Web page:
Magnesium Telluride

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magnesium telluride (MgTe), a compound of magnesium and tellurium, is a white crystal with a very low melting point and a high thermal conductivity. It is obtained by heating magnesium in tellurium vapour with a current of hydrogen, or by acidulating water with a high concentration of hydrogen telluride, or by dissolving magnesium oxide in tellurium vapour and hydrogen telluride.

MgS and MgSe are the members of group II-VI alkaline earth magnesium chalcogenides and they crystallize in rock-salt (B1) structure [41,42]. Theoretical studies have shown that the stable structural phase for MgTe is wurtzite (B4) and that it transforms to nickel-arsenide (B8) under high pressure.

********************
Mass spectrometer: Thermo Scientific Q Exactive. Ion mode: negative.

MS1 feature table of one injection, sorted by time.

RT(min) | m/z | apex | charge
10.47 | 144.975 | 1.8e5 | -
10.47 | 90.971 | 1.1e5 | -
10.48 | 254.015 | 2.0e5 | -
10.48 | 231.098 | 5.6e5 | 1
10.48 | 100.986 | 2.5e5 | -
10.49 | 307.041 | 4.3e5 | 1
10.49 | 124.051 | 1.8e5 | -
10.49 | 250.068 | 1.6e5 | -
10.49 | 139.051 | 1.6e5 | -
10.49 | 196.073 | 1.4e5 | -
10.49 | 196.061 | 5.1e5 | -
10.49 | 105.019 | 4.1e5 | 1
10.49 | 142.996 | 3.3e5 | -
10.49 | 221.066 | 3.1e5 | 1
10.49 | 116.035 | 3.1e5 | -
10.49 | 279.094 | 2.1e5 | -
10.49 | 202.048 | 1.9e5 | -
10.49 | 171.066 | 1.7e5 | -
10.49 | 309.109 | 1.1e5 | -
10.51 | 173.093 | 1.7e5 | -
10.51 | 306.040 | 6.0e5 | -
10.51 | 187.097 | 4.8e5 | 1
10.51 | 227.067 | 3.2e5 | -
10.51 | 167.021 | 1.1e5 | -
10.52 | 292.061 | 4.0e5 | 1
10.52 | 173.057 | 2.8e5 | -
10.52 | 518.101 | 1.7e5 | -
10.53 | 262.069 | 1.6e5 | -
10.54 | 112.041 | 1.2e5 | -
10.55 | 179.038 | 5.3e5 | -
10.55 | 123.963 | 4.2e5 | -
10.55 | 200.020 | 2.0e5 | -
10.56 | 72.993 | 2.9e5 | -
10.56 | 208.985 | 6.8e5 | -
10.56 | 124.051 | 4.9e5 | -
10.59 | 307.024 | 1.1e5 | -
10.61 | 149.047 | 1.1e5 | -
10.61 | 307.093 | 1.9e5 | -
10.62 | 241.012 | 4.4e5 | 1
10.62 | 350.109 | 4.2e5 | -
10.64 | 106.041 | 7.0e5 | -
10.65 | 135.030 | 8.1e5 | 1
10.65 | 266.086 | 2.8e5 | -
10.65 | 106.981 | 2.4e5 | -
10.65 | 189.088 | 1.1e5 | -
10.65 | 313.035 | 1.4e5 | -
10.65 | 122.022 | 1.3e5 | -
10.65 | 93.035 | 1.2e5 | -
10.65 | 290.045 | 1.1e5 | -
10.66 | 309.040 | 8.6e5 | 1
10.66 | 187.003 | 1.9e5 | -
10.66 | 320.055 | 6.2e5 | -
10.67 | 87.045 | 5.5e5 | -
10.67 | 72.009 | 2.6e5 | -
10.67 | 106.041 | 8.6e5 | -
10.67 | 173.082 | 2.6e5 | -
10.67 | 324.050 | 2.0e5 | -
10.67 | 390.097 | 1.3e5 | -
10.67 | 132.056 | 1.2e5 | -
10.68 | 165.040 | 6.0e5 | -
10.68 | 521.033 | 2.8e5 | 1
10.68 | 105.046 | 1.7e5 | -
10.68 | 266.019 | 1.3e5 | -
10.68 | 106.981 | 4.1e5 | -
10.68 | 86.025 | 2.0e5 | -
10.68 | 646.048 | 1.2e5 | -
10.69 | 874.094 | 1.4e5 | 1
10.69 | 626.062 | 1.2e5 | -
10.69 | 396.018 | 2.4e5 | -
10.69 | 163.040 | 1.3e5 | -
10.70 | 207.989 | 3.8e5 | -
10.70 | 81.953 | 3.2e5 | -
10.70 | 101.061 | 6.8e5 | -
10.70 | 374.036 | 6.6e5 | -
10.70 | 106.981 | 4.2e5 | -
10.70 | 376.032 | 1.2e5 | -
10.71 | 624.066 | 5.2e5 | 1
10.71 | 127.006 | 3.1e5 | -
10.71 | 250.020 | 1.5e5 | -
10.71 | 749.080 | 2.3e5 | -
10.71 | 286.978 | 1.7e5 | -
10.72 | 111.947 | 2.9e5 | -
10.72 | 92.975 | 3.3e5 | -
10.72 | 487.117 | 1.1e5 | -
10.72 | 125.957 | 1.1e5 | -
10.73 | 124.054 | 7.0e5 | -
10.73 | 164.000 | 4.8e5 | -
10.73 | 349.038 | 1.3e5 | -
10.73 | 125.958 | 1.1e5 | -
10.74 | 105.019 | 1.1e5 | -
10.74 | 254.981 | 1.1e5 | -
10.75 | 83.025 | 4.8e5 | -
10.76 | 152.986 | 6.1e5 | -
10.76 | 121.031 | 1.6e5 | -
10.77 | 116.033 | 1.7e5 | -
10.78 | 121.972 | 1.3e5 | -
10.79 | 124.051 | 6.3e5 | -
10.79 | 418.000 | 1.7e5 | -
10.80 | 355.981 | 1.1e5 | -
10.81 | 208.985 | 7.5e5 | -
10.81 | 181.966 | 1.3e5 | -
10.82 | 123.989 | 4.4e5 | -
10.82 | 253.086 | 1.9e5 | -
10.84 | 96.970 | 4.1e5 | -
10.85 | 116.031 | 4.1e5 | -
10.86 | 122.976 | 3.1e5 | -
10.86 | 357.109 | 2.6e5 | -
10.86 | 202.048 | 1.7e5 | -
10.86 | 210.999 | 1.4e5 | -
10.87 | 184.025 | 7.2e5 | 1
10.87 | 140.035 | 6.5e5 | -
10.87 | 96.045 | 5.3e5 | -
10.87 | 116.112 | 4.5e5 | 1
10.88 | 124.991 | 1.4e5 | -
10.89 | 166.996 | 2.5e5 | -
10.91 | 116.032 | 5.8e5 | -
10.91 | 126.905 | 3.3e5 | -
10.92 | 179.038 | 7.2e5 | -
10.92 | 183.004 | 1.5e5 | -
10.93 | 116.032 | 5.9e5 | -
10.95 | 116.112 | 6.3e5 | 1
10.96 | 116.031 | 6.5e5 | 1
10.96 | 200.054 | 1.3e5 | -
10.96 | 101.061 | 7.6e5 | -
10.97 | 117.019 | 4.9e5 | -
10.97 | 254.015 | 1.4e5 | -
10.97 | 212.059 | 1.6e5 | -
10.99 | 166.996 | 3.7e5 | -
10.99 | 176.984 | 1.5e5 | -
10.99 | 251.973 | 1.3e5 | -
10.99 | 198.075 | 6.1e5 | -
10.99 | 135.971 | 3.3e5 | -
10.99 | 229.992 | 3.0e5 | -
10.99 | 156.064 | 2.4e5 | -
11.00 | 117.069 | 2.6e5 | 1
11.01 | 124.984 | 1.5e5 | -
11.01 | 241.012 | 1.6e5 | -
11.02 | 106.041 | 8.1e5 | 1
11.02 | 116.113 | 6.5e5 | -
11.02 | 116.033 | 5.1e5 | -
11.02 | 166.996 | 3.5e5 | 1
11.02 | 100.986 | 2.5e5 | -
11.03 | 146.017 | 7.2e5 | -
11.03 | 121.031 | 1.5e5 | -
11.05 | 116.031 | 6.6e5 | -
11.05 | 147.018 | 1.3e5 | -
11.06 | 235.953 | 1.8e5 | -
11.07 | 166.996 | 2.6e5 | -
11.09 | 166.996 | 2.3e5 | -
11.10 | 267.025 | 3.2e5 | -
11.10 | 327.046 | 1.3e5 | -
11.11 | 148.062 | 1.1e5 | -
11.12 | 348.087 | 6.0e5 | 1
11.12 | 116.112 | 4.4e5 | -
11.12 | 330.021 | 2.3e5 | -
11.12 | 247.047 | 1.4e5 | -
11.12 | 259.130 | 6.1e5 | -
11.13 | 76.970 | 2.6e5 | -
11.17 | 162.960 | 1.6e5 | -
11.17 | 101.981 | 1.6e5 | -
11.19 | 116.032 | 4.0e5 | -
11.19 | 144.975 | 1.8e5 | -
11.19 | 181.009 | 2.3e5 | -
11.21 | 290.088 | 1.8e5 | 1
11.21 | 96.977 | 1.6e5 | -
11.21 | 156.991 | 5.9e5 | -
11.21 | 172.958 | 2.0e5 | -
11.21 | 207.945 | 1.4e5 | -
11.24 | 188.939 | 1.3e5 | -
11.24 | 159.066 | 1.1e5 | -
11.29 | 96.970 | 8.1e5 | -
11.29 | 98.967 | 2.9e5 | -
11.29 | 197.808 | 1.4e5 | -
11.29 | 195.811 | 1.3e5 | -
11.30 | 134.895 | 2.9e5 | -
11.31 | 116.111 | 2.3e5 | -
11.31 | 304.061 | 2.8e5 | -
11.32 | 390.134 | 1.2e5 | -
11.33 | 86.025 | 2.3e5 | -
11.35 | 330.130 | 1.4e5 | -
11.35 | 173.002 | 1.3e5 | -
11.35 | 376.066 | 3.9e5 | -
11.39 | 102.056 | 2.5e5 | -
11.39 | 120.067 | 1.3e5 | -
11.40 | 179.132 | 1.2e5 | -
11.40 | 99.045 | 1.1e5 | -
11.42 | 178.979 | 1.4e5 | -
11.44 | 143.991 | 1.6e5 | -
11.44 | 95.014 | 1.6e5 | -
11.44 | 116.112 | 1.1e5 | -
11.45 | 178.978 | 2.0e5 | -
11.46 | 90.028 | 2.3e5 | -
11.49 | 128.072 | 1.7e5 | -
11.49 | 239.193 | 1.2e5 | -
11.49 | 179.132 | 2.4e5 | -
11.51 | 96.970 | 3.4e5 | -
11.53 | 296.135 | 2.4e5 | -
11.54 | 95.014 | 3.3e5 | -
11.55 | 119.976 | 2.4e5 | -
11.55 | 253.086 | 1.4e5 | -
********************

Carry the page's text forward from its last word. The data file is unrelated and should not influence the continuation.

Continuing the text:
Using first-principles self-consistent local-density calculations in a large plane-wave basis, the electronic structure and total energy of MgSe and MgTe in their rock-salt, wurtzite, zinc blende, nickel arsenide and iron silicide structures are studied. For MgSe, the transition to the iron silicide structure is observed at 107 GPa, and for MgTe it occurs at up to 160 GPa.

Thermoelectric properties are investigated for MgTe, showing a room temperature thermal conductivity of less than 1.4 Wm-1K-1. This is significantly lower than the room temperature thermal conductivity of the wurtzite and the nickel arsenide structures and can be used for efficient thermoelectric conversion.